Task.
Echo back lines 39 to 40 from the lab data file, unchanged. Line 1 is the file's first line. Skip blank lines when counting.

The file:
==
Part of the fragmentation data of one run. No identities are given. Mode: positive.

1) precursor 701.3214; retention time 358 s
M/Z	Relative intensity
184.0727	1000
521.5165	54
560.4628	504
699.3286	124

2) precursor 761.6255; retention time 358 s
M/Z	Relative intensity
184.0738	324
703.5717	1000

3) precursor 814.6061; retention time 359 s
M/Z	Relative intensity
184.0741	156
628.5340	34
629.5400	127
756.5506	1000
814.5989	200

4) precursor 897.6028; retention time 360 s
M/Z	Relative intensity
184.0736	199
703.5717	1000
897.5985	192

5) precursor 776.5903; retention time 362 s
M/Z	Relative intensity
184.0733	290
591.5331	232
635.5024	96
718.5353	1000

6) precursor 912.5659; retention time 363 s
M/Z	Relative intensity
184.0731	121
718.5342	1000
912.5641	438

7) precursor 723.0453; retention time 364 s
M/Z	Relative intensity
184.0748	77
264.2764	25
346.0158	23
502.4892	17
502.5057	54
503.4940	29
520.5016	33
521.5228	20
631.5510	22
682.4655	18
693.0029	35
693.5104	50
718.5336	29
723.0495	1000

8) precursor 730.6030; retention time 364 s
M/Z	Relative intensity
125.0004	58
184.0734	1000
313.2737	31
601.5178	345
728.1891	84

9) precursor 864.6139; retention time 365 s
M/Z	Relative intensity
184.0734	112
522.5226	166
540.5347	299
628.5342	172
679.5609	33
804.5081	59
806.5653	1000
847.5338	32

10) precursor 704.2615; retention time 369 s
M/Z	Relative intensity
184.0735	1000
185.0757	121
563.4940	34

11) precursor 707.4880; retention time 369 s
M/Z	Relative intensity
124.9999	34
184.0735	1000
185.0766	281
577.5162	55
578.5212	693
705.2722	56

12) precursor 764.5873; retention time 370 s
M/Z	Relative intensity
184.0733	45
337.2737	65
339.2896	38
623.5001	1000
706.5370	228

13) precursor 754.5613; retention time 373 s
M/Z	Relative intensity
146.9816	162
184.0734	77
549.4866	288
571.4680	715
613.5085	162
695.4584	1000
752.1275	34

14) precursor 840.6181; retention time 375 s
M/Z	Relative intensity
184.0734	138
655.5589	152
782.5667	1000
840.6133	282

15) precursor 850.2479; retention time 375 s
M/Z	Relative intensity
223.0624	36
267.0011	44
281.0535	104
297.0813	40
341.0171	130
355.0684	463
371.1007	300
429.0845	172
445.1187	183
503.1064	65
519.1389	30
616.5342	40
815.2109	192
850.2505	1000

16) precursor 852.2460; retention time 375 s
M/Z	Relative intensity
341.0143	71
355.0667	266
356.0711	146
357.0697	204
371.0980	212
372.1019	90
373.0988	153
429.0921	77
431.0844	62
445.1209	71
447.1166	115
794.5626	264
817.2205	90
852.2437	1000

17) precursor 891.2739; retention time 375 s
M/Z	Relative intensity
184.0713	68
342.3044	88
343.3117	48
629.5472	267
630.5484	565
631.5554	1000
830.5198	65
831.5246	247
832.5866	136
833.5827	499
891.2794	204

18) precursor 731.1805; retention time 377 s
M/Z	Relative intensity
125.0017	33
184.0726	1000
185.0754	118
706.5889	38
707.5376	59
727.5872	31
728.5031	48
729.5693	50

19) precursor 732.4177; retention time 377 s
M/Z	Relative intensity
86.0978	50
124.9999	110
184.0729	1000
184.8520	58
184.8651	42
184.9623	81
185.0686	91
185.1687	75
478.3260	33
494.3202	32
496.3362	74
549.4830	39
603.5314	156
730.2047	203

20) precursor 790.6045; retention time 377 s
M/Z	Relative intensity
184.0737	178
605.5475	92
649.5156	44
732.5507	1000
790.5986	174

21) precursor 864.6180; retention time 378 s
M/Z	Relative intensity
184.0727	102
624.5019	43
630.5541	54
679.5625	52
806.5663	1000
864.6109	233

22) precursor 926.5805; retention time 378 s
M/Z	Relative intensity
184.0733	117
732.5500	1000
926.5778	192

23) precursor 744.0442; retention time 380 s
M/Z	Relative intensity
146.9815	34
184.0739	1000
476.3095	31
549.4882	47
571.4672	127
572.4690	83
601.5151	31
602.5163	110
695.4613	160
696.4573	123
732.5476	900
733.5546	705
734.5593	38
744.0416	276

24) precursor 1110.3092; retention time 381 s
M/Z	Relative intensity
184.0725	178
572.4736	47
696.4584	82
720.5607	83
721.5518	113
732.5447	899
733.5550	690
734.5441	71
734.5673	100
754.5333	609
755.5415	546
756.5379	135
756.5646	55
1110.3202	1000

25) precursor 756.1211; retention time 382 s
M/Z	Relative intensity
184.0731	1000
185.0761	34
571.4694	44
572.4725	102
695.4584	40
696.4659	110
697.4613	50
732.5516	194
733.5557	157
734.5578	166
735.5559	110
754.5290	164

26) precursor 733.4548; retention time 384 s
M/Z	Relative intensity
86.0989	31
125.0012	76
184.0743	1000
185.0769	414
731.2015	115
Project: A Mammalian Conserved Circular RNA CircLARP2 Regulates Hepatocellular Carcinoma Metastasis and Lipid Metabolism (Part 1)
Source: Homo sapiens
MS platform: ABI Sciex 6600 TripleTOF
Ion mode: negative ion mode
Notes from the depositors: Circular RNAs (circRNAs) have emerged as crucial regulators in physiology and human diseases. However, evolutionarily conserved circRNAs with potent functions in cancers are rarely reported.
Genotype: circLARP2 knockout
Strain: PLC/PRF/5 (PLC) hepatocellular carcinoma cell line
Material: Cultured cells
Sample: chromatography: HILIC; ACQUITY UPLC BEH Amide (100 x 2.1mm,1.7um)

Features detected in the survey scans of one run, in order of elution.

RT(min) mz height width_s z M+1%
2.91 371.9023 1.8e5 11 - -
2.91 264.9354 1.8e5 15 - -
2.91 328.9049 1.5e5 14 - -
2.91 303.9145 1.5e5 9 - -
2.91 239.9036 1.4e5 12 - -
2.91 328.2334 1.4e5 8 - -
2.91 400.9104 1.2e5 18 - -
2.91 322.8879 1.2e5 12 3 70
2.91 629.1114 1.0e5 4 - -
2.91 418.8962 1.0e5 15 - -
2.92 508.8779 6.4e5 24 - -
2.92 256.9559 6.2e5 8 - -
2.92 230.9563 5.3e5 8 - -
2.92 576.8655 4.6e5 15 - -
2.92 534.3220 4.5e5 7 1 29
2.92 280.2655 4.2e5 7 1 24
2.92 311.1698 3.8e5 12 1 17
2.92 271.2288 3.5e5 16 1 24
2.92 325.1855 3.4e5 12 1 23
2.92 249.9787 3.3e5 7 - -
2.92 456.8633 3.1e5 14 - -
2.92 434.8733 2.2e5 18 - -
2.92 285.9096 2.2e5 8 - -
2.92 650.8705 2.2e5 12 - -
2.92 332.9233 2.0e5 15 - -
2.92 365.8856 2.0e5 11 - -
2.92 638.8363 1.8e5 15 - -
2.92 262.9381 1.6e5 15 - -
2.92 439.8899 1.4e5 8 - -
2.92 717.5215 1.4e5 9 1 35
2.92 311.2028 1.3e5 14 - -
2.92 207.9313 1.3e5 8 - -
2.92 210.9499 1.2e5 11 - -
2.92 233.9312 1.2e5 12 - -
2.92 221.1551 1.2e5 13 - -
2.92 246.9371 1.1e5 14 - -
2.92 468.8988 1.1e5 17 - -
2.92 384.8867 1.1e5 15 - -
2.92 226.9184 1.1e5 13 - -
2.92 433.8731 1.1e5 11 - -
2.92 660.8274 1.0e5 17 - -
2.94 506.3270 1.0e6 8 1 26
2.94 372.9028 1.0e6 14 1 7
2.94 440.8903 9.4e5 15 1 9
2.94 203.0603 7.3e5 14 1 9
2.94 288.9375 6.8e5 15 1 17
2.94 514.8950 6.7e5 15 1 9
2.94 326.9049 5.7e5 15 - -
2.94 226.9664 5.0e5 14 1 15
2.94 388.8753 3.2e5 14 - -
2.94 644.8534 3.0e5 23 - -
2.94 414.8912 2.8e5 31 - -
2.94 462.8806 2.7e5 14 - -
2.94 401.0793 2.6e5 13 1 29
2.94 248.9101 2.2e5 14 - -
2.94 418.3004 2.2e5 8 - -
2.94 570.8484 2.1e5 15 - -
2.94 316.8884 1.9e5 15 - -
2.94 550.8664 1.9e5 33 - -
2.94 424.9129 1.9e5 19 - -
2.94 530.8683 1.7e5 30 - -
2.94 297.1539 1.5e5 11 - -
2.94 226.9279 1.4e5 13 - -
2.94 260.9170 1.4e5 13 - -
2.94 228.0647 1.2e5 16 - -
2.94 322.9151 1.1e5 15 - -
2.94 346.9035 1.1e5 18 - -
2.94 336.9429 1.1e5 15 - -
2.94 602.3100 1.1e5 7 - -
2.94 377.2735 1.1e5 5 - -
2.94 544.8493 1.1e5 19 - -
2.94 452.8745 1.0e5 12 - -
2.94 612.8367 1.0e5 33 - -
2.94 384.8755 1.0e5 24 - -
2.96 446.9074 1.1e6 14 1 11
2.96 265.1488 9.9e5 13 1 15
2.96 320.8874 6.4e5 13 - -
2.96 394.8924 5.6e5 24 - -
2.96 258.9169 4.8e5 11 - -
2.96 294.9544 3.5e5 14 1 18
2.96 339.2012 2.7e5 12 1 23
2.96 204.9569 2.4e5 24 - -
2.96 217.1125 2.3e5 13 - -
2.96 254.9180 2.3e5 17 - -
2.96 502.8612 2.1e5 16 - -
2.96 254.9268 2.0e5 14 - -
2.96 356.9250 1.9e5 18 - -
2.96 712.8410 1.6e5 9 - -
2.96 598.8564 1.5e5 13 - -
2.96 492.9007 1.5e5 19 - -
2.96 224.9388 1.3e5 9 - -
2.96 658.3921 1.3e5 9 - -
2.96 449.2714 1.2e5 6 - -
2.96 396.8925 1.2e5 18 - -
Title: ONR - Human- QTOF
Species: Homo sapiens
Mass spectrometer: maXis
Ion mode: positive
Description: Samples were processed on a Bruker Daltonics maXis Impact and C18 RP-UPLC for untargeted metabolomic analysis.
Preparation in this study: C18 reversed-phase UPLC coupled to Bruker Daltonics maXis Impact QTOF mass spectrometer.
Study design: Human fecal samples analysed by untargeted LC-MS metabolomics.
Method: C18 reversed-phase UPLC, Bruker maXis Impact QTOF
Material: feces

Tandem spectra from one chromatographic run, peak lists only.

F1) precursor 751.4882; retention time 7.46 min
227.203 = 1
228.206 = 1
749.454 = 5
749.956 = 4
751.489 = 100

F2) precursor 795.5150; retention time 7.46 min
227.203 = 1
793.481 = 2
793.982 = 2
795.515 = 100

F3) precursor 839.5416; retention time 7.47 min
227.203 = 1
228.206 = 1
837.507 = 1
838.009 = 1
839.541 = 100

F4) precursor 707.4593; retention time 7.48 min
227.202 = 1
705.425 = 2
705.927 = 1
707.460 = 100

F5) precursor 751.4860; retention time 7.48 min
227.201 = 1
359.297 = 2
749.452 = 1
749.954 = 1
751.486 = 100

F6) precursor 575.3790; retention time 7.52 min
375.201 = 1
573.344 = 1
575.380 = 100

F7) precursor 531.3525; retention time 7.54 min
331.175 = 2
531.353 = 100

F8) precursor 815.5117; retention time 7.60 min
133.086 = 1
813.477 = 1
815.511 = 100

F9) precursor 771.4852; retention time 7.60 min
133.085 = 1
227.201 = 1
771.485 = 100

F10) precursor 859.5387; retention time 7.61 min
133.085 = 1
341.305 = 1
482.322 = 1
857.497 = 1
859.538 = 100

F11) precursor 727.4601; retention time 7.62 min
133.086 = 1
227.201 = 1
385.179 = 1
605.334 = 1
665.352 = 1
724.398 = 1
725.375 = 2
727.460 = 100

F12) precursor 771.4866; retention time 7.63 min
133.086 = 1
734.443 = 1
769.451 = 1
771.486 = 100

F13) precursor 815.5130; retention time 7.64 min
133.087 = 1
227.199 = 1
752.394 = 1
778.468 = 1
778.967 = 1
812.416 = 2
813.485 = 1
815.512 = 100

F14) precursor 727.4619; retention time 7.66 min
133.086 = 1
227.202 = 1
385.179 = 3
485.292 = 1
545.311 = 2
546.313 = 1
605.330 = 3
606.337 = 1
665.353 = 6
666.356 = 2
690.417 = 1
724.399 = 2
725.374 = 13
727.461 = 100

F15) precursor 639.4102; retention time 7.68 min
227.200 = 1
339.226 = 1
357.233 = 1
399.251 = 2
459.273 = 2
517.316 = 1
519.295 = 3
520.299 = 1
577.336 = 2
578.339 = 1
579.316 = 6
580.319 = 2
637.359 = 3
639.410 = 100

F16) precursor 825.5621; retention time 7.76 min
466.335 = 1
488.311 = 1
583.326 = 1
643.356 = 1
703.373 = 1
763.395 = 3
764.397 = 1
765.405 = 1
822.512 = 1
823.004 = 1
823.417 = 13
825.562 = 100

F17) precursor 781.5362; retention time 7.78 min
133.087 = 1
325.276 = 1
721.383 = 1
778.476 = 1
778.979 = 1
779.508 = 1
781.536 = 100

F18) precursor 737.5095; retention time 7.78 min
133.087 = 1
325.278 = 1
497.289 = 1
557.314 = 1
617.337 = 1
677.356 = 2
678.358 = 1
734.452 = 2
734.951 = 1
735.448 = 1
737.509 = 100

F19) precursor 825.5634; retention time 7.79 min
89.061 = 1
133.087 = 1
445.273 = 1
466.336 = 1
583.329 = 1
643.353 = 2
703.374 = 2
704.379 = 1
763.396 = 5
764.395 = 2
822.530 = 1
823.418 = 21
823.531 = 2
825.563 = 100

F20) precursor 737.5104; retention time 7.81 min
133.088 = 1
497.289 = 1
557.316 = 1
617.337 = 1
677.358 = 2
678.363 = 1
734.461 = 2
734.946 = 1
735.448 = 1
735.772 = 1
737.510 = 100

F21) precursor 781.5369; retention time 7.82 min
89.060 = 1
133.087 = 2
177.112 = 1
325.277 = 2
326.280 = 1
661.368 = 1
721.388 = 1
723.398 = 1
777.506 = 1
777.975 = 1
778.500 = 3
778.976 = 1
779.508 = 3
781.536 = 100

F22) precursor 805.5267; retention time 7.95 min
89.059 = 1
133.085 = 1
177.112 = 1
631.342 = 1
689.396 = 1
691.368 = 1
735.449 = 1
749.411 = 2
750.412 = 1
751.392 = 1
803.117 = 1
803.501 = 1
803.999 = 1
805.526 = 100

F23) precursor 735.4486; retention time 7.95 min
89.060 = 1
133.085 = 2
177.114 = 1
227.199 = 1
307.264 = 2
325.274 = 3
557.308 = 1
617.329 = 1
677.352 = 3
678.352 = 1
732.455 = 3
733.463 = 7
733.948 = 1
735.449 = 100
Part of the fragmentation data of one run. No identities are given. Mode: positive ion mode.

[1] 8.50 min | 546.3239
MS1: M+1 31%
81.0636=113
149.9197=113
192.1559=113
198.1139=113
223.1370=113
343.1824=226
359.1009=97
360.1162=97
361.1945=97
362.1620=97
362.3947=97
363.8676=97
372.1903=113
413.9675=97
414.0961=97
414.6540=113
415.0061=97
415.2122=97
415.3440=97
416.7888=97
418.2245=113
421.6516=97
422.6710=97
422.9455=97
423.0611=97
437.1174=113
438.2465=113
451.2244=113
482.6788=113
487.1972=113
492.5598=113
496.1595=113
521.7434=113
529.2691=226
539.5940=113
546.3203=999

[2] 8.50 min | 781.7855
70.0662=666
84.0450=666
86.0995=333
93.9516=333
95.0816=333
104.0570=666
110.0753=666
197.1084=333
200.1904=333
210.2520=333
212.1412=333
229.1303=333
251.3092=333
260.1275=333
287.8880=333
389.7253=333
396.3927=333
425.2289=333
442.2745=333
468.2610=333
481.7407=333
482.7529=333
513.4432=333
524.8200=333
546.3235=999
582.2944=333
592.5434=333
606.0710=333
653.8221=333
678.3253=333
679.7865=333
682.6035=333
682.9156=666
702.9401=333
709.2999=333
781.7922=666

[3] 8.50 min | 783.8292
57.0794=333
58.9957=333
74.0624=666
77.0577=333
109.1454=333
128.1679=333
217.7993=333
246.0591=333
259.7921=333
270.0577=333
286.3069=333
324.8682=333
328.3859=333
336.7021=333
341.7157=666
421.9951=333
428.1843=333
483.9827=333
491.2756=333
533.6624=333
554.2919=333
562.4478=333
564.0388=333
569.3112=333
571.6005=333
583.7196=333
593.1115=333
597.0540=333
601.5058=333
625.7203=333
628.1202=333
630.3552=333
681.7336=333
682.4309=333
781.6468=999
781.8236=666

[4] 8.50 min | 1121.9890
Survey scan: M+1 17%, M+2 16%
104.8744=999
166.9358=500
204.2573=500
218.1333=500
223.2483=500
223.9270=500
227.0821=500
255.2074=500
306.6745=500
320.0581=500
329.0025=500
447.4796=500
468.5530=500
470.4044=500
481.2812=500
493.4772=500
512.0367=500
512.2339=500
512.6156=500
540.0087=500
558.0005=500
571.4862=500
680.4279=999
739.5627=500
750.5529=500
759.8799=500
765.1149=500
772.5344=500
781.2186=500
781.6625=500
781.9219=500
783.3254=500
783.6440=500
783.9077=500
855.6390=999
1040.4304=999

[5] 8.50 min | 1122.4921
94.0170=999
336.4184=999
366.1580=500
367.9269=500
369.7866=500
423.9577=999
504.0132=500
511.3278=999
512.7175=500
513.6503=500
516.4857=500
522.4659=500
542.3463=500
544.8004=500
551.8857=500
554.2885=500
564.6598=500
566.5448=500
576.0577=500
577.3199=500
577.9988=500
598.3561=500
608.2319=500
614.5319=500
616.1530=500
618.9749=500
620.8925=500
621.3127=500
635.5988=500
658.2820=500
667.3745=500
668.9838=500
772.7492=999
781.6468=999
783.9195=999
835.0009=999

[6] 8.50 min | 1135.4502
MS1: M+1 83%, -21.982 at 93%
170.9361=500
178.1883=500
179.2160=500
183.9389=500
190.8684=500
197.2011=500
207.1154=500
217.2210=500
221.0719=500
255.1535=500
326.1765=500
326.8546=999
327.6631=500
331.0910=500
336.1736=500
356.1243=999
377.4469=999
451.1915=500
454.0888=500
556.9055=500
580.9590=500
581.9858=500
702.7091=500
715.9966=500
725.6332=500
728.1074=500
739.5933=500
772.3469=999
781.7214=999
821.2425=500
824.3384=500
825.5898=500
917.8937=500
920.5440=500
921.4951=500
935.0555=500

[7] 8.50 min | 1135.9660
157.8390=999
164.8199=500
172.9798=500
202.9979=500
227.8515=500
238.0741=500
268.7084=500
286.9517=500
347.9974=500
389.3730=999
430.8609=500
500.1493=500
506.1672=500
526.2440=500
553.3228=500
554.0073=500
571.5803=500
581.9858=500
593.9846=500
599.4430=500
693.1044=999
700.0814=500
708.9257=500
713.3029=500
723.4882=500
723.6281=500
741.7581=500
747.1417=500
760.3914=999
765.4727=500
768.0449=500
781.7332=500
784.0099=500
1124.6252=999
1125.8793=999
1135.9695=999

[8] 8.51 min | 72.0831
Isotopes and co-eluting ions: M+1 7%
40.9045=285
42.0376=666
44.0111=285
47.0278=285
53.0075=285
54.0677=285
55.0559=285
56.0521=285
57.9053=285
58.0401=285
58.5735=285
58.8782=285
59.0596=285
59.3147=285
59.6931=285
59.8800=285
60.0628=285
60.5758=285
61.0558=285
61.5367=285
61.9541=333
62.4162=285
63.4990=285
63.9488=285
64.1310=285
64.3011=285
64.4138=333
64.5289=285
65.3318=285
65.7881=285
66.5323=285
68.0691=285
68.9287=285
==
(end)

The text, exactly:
346.0158	23
502.4892	17